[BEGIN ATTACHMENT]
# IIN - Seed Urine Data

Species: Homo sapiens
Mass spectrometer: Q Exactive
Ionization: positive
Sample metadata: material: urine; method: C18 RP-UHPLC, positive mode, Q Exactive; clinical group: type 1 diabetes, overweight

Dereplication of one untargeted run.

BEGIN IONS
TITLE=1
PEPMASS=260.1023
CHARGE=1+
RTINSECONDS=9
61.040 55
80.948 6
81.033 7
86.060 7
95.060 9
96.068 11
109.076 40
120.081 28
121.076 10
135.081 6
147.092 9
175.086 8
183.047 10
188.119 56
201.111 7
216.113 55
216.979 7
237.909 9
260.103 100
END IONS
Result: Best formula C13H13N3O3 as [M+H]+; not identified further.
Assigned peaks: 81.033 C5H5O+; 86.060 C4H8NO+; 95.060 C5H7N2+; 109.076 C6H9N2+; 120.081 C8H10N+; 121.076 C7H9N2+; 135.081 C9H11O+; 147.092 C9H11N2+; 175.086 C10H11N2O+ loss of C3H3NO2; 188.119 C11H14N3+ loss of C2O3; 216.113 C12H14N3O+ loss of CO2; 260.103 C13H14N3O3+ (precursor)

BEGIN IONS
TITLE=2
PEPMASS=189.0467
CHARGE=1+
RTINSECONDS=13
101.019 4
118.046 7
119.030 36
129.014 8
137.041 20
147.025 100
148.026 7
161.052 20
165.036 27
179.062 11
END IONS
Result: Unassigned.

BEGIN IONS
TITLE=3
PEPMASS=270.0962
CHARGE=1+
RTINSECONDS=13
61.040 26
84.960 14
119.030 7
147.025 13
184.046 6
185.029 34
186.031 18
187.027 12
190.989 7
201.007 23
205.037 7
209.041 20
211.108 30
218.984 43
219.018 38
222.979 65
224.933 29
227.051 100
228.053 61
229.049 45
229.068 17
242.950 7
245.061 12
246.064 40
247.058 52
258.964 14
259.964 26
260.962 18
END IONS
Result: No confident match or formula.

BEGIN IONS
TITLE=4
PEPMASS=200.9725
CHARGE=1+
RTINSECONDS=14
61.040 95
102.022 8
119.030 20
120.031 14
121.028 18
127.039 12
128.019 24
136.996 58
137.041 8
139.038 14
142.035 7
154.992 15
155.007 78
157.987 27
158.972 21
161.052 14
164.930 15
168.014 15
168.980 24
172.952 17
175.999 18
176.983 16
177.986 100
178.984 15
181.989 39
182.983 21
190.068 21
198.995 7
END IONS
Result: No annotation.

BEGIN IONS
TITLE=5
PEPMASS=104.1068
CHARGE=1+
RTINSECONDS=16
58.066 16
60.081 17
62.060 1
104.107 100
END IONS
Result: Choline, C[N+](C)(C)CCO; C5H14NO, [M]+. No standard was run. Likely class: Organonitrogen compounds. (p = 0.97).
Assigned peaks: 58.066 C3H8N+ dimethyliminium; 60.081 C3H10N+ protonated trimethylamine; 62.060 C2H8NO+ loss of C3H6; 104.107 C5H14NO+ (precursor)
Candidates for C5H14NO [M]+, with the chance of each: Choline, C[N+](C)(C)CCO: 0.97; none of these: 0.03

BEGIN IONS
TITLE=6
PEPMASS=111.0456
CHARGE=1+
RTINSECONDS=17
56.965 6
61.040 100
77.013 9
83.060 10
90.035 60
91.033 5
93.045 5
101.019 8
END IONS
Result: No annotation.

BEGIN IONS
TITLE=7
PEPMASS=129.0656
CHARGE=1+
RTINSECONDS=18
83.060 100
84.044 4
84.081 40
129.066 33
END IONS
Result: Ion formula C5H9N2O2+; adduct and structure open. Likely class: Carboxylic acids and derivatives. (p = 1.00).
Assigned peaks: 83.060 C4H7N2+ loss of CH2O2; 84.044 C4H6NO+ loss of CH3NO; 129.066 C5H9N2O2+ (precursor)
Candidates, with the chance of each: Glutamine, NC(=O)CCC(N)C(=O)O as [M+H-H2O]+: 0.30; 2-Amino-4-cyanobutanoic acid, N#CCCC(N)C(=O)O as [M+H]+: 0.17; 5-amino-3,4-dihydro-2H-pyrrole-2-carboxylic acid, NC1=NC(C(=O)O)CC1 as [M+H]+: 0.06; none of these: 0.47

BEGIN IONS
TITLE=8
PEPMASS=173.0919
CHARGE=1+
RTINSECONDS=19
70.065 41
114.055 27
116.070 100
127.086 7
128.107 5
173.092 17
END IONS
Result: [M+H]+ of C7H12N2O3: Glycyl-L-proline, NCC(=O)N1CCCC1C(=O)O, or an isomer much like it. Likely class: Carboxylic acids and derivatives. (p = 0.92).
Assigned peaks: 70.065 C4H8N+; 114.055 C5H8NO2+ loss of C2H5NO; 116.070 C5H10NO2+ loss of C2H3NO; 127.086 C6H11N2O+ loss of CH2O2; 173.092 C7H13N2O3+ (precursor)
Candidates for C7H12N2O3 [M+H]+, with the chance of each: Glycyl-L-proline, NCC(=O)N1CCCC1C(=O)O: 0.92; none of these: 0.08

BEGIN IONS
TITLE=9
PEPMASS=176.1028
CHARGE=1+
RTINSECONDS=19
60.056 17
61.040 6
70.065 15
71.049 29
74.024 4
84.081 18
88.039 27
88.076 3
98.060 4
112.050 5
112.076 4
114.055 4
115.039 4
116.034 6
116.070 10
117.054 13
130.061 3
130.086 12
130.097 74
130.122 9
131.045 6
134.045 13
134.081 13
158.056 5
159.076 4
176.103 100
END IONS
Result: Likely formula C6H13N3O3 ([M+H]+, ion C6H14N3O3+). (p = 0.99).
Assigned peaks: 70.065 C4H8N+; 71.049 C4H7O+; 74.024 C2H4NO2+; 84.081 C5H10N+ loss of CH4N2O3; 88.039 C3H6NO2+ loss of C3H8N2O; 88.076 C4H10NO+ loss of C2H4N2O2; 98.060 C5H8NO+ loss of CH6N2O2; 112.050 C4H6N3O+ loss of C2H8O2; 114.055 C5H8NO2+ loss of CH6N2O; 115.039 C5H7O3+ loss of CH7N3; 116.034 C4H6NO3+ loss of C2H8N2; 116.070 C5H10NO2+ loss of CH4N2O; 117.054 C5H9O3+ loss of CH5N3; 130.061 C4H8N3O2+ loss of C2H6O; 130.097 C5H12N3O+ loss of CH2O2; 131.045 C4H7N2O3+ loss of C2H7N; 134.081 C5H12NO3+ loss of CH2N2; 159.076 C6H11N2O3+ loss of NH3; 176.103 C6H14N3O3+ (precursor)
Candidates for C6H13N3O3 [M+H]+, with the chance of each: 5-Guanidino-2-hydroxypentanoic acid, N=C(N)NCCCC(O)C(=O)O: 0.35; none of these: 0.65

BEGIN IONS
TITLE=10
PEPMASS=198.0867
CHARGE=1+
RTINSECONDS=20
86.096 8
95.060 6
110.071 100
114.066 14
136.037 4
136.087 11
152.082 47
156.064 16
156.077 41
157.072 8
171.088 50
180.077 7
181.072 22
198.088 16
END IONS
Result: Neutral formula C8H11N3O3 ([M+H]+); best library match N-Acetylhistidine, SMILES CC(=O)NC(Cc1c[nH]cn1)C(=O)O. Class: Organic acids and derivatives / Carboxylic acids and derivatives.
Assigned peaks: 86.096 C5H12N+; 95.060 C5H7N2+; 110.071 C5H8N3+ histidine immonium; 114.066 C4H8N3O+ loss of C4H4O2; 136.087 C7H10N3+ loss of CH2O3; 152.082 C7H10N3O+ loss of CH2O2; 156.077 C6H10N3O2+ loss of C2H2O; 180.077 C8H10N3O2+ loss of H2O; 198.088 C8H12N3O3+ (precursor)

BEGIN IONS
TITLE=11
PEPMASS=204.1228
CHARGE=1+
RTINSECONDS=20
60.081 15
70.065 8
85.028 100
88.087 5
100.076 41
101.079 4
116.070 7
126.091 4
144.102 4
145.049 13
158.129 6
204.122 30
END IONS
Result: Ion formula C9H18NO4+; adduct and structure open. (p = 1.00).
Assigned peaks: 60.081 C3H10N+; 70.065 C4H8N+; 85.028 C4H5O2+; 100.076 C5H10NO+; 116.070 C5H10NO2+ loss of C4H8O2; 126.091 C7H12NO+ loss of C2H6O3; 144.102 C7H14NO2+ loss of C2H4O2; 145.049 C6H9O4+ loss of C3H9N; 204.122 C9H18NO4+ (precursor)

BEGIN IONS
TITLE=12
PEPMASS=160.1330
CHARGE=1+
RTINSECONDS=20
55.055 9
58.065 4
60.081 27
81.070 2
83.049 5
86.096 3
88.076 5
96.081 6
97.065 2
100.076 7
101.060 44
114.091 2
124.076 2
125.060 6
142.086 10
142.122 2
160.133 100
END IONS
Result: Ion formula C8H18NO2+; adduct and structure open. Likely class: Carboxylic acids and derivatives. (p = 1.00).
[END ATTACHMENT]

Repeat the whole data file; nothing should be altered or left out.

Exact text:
# IIN - Seed Urine Data

Species: Homo sapiens
Mass spectrometer: Q Exactive
Ionization: positive
Sample metadata: material: urine; method: C18 RP-UHPLC, positive mode, Q Exactive; clinical group: type 1 diabetes, overweight

Dereplication of one untargeted run.

BEGIN IONS
TITLE=1
PEPMASS=260.1023
CHARGE=1+
RTINSECONDS=9
61.040 55
80.948 6
81.033 7
86.060 7
95.060 9
96.068 11
109.076 40
120.081 28
121.076 10
135.081 6
147.092 9
175.086 8
183.047 10
188.119 56
201.111 7
216.113 55
216.979 7
237.909 9
260.103 100
END IONS
Result: Best formula C13H13N3O3 as [M+H]+; not identified further.
Assigned peaks: 81.033 C5H5O+; 86.060 C4H8NO+; 95.060 C5H7N2+; 109.076 C6H9N2+; 120.081 C8H10N+; 121.076 C7H9N2+; 135.081 C9H11O+; 147.092 C9H11N2+; 175.086 C10H11N2O+ loss of C3H3NO2; 188.119 C11H14N3+ loss of C2O3; 216.113 C12H14N3O+ loss of CO2; 260.103 C13H14N3O3+ (precursor)

BEGIN IONS
TITLE=2
PEPMASS=189.0467
CHARGE=1+
RTINSECONDS=13
101.019 4
118.046 7
119.030 36
129.014 8
137.041 20
147.025 100
148.026 7
161.052 20
165.036 27
179.062 11
END IONS
Result: Unassigned.

BEGIN IONS
TITLE=3
PEPMASS=270.0962
CHARGE=1+
RTINSECONDS=13
61.040 26
84.960 14
119.030 7
147.025 13
184.046 6
185.029 34
186.031 18
187.027 12
190.989 7
201.007 23
205.037 7
209.041 20
211.108 30
218.984 43
219.018 38
222.979 65
224.933 29
227.051 100
228.053 61
229.049 45
229.068 17
242.950 7
245.061 12
246.064 40
247.058 52
258.964 14
259.964 26
260.962 18
END IONS
Result: No confident match or formula.

BEGIN IONS
TITLE=4
PEPMASS=200.9725
CHARGE=1+
RTINSECONDS=14
61.040 95
102.022 8
119.030 20
120.031 14
121.028 18
127.039 12
128.019 24
136.996 58
137.041 8
139.038 14
142.035 7
154.992 15
155.007 78
157.987 27
158.972 21
161.052 14
164.930 15
168.014 15
168.980 24
172.952 17
175.999 18
176.983 16
177.986 100
178.984 15
181.989 39
182.983 21
190.068 21
198.995 7
END IONS
Result: No annotation.

BEGIN IONS
TITLE=5
PEPMASS=104.1068
CHARGE=1+
RTINSECONDS=16
58.066 16
60.081 17
62.060 1
104.107 100
END IONS
Result: Choline, C[N+](C)(C)CCO; C5H14NO, [M]+. No standard was run. Likely class: Organonitrogen compounds. (p = 0.97).
Assigned peaks: 58.066 C3H8N+ dimethyliminium; 60.081 C3H10N+ protonated trimethylamine; 62.060 C2H8NO+ loss of C3H6; 104.107 C5H14NO+ (precursor)
Candidates for C5H14NO [M]+, with the chance of each: Choline, C[N+](C)(C)CCO: 0.97; none of these: 0.03

BEGIN IONS
TITLE=6
PEPMASS=111.0456
CHARGE=1+
RTINSECONDS=17
56.965 6
61.040 100
77.013 9
83.060 10
90.035 60
91.033 5
93.045 5
101.019 8
END IONS
Result: No annotation.

BEGIN IONS
TITLE=7
PEPMASS=129.0656
CHARGE=1+
RTINSECONDS=18
83.060 100
84.044 4
84.081 40
129.066 33
END IONS
Result: Ion formula C5H9N2O2+; adduct and structure open. Likely class: Carboxylic acids and derivatives. (p = 1.00).
Assigned peaks: 83.060 C4H7N2+ loss of CH2O2; 84.044 C4H6NO+ loss of CH3NO; 129.066 C5H9N2O2+ (precursor)
Candidates, with the chance of each: Glutamine, NC(=O)CCC(N)C(=O)O as [M+H-H2O]+: 0.30; 2-Amino-4-cyanobutanoic acid, N#CCCC(N)C(=O)O as [M+H]+: 0.17; 5-amino-3,4-dihydro-2H-pyrrole-2-carboxylic acid, NC1=NC(C(=O)O)CC1 as [M+H]+: 0.06; none of these: 0.47

BEGIN IONS
TITLE=8
PEPMASS=173.0919
CHARGE=1+
RTINSECONDS=19
70.065 41
114.055 27
116.070 100
127.086 7
128.107 5
173.092 17
END IONS
Result: [M+H]+ of C7H12N2O3: Glycyl-L-proline, NCC(=O)N1CCCC1C(=O)O, or an isomer much like it. Likely class: Carboxylic acids and derivatives. (p = 0.92).
Assigned peaks: 70.065 C4H8N+; 114.055 C5H8NO2+ loss of C2H5NO; 116.070 C5H10NO2+ loss of C2H3NO; 127.086 C6H11N2O+ loss of CH2O2; 173.092 C7H13N2O3+ (precursor)
Candidates for C7H12N2O3 [M+H]+, with the chance of each: Glycyl-L-proline, NCC(=O)N1CCCC1C(=O)O: 0.92; none of these: 0.08

BEGIN IONS
TITLE=9
PEPMASS=176.1028
CHARGE=1+
RTINSECONDS=19
60.056 17
61.040 6
70.065 15
71.049 29
74.024 4
84.081 18
88.039 27
88.076 3
98.060 4
112.050 5
112.076 4
114.055 4
115.039 4
116.034 6
116.070 10
117.054 13
130.061 3
130.086 12
130.097 74
130.122 9
131.045 6
134.045 13
134.081 13
158.056 5
159.076 4
176.103 100
END IONS
Result: Likely formula C6H13N3O3 ([M+H]+, ion C6H14N3O3+). (p = 0.99).
Assigned peaks: 70.065 C4H8N+; 71.049 C4H7O+; 74.024 C2H4NO2+; 84.081 C5H10N+ loss of CH4N2O3; 88.039 C3H6NO2+ loss of C3H8N2O; 88.076 C4H10NO+ loss of C2H4N2O2; 98.060 C5H8NO+ loss of CH6N2O2; 112.050 C4H6N3O+ loss of C2H8O2; 114.055 C5H8NO2+ loss of CH6N2O; 115.039 C5H7O3+ loss of CH7N3; 116.034 C4H6NO3+ loss of C2H8N2; 116.070 C5H10NO2+ loss of CH4N2O; 117.054 C5H9O3+ loss of CH5N3; 130.061 C4H8N3O2+ loss of C2H6O; 130.097 C5H12N3O+ loss of CH2O2; 131.045 C4H7N2O3+ loss of C2H7N; 134.081 C5H12NO3+ loss of CH2N2; 159.076 C6H11N2O3+ loss of NH3; 176.103 C6H14N3O3+ (precursor)
Candidates for C6H13N3O3 [M+H]+, with the chance of each: 5-Guanidino-2-hydroxypentanoic acid, N=C(N)NCCCC(O)C(=O)O: 0.35; none of these: 0.65

BEGIN IONS
TITLE=10
PEPMASS=198.0867
CHARGE=1+
RTINSECONDS=20
86.096 8
95.060 6
110.071 100
114.066 14
136.037 4
136.087 11
152.082 47
156.064 16
156.077 41
157.072 8
171.088 50
180.077 7
181.072 22
198.088 16
END IONS
Result: Neutral formula C8H11N3O3 ([M+H]+); best library match N-Acetylhistidine, SMILES CC(=O)NC(Cc1c[nH]cn1)C(=O)O. Class: Organic acids and derivatives / Carboxylic acids and derivatives.
Assigned peaks: 86.096 C5H12N+; 95.060 C5H7N2+; 110.071 C5H8N3+ histidine immonium; 114.066 C4H8N3O+ loss of C4H4O2; 136.087 C7H10N3+ loss of CH2O3; 152.082 C7H10N3O+ loss of CH2O2; 156.077 C6H10N3O2+ loss of C2H2O; 180.077 C8H10N3O2+ loss of H2O; 198.088 C8H12N3O3+ (precursor)

BEGIN IONS
TITLE=11
PEPMASS=204.1228
CHARGE=1+
RTINSECONDS=20
60.081 15
70.065 8
85.028 100
88.087 5
100.076 41
101.079 4
116.070 7
126.091 4
144.102 4
145.049 13
158.129 6
204.122 30
END IONS
Result: Ion formula C9H18NO4+; adduct and structure open. (p = 1.00).
Assigned peaks: 60.081 C3H10N+; 70.065 C4H8N+; 85.028 C4H5O2+; 100.076 C5H10NO+; 116.070 C5H10NO2+ loss of C4H8O2; 126.091 C7H12NO+ loss of C2H6O3; 144.102 C7H14NO2+ loss of C2H4O2; 145.049 C6H9O4+ loss of C3H9N; 204.122 C9H18NO4+ (precursor)

BEGIN IONS
TITLE=12
PEPMASS=160.1330
CHARGE=1+
RTINSECONDS=20
55.055 9
58.065 4
60.081 27
81.070 2
83.049 5
86.096 3
88.076 5
96.081 6
97.065 2
100.076 7
101.060 44
114.091 2
124.076 2
125.060 6
142.086 10
142.122 2
160.133 100
END IONS
Result: Ion formula C8H18NO2+; adduct and structure open. Likely class: Carboxylic acids and derivatives. (p = 1.00).